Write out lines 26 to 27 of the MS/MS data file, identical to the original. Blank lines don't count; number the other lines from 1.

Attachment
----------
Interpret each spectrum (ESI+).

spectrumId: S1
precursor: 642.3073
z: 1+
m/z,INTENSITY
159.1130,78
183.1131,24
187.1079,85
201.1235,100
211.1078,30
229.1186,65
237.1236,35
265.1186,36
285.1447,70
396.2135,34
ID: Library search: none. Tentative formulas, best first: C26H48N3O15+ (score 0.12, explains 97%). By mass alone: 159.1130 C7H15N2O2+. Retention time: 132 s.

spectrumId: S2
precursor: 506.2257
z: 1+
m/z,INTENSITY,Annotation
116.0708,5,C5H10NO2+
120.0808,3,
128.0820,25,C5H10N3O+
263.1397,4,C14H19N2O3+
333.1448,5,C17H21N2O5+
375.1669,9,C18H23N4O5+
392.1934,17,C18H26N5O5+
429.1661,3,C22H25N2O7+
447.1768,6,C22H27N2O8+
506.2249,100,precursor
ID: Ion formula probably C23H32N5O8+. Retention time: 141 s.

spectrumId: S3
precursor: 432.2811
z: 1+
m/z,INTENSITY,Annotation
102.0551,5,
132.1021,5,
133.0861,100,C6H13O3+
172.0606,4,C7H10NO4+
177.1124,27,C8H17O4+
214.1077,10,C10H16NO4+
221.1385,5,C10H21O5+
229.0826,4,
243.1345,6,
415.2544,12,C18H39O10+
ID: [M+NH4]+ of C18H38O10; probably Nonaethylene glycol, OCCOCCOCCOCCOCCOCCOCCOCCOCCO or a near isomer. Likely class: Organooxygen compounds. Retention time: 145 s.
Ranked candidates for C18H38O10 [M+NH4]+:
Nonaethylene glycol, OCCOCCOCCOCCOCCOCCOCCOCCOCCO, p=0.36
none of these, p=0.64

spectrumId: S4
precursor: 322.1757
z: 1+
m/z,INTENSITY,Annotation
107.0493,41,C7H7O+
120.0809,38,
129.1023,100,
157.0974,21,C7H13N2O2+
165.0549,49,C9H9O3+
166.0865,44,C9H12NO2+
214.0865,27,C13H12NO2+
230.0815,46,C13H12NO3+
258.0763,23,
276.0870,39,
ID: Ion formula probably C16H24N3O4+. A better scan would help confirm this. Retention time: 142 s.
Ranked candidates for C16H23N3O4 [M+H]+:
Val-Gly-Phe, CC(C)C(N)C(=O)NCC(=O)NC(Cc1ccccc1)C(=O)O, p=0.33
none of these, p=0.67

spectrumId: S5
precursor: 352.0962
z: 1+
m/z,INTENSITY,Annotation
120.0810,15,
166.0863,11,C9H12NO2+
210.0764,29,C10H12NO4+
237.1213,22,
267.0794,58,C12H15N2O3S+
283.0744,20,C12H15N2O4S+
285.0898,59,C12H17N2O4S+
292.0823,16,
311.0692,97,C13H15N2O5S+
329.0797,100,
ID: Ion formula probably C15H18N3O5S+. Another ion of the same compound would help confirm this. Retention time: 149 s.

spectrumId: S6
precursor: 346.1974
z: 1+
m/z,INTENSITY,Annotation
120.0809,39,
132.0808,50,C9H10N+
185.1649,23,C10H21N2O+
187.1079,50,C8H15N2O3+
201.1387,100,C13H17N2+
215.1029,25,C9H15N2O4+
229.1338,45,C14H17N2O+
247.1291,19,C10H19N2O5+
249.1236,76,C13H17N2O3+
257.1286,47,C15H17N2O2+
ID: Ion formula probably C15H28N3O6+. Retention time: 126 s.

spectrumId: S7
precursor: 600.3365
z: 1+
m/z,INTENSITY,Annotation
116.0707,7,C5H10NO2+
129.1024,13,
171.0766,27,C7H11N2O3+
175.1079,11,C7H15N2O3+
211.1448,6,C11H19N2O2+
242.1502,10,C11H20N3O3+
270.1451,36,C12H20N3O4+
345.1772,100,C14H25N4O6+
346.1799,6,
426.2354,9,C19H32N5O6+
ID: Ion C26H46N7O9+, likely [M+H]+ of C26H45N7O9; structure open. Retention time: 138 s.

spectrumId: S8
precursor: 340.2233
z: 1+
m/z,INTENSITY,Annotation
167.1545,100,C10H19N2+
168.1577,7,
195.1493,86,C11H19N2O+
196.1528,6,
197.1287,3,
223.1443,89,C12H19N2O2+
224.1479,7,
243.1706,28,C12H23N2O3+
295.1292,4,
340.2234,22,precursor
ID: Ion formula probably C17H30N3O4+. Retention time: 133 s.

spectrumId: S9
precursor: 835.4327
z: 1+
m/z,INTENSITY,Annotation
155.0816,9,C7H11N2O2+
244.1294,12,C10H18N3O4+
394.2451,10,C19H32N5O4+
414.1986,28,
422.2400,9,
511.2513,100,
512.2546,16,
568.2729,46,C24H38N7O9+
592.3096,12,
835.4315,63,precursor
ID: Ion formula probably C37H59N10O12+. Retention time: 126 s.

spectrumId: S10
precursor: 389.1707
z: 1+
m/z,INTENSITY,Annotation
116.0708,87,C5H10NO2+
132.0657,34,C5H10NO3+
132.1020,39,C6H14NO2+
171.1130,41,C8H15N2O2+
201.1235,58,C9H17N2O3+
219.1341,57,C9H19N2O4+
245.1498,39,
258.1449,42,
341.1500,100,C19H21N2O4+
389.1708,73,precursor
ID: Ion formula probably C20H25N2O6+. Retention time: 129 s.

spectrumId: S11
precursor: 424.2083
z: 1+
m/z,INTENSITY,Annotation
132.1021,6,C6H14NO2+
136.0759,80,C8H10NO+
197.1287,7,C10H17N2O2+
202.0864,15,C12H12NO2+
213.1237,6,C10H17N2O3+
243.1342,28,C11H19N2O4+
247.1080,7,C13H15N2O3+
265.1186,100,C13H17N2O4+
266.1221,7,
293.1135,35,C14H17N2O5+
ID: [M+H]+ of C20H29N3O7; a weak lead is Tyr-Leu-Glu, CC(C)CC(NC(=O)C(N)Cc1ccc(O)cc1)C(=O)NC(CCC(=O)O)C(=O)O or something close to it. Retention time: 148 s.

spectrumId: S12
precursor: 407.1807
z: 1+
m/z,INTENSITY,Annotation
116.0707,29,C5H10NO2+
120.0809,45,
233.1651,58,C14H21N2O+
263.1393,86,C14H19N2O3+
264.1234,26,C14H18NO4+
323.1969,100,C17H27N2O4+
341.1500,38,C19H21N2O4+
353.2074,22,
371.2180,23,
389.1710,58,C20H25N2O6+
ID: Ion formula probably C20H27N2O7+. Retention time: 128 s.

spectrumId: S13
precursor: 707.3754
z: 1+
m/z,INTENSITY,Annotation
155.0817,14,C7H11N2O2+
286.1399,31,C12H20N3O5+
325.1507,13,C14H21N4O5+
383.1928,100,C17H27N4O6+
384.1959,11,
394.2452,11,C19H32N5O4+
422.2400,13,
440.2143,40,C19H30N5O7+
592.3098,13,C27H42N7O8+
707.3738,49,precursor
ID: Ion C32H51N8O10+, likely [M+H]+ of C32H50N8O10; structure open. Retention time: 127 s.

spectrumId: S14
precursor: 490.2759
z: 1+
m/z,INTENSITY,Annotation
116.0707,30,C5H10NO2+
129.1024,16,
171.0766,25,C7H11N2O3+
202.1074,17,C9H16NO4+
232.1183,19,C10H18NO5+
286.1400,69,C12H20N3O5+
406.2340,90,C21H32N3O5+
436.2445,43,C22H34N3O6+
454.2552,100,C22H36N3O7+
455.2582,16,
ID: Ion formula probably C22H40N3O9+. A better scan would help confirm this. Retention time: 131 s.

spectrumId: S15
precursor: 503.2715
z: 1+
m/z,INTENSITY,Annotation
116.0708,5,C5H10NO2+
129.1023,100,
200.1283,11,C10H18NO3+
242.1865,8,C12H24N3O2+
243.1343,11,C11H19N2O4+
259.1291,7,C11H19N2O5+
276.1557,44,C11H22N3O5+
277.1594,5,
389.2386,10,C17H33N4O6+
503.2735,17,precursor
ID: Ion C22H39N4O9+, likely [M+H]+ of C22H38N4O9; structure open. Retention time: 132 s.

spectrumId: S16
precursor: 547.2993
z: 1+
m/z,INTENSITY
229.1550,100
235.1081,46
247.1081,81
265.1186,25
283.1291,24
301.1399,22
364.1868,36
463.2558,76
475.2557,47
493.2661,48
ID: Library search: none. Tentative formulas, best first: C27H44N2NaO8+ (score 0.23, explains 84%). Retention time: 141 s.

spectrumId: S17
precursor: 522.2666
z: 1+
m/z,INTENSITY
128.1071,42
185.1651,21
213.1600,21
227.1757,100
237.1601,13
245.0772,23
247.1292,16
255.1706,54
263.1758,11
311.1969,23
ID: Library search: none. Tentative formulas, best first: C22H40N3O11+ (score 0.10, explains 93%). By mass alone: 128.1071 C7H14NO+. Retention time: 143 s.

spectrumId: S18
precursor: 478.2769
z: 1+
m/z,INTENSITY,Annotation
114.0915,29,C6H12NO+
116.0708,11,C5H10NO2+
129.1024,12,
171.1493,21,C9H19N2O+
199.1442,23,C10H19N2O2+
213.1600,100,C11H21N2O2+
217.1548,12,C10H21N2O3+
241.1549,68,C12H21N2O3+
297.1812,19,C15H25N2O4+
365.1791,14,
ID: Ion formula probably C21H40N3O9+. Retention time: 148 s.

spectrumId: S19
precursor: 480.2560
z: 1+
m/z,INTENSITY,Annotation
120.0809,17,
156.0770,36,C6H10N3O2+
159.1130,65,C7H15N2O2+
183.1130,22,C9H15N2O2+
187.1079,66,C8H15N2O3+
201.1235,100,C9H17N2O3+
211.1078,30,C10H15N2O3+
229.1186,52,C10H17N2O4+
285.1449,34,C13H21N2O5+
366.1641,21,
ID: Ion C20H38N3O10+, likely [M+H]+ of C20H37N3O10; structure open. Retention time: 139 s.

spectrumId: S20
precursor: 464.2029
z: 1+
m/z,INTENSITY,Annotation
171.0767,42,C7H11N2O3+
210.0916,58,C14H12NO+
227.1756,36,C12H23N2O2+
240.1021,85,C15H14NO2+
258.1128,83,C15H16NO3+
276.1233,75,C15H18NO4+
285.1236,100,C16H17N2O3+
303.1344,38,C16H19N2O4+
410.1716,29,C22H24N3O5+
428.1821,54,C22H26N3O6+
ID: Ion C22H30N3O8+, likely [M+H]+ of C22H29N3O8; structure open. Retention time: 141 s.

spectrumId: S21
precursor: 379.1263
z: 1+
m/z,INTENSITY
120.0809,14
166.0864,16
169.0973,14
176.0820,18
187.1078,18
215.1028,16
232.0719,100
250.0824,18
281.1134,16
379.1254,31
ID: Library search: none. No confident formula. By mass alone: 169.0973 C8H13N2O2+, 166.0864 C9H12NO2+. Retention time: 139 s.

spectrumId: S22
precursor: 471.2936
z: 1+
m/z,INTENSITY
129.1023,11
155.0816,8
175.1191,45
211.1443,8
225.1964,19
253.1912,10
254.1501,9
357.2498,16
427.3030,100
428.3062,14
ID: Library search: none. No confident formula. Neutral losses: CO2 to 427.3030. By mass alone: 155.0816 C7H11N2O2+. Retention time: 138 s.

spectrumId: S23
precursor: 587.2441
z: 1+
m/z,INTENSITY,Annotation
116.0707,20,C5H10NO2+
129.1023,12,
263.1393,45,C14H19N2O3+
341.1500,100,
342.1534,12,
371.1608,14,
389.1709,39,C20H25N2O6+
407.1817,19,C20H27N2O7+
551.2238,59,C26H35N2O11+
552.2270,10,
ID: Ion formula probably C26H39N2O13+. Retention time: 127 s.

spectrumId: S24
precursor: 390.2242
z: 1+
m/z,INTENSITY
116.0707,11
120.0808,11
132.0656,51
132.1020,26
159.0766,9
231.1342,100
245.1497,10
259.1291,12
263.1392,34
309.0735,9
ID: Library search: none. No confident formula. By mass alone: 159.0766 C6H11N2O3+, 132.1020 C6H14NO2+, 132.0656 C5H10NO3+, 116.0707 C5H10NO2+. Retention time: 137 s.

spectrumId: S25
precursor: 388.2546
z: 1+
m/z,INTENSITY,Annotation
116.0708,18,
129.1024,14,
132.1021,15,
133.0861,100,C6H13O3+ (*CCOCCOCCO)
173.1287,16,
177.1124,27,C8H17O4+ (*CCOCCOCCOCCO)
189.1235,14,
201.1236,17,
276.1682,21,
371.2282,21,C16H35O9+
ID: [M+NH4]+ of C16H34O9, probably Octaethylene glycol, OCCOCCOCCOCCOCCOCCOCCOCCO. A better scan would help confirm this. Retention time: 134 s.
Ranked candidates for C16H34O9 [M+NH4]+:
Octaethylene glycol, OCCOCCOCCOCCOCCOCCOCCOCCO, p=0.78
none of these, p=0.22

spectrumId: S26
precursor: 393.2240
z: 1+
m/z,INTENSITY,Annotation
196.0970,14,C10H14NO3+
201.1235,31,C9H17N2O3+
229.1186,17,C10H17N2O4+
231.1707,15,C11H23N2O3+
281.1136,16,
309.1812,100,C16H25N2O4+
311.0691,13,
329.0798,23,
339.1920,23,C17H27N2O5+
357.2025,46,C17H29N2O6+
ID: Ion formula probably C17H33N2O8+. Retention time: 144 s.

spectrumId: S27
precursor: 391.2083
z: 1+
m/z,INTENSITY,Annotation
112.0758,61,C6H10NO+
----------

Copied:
375.1669,9,C18H23N4O5+
392.1934,17,C18H26N5O5+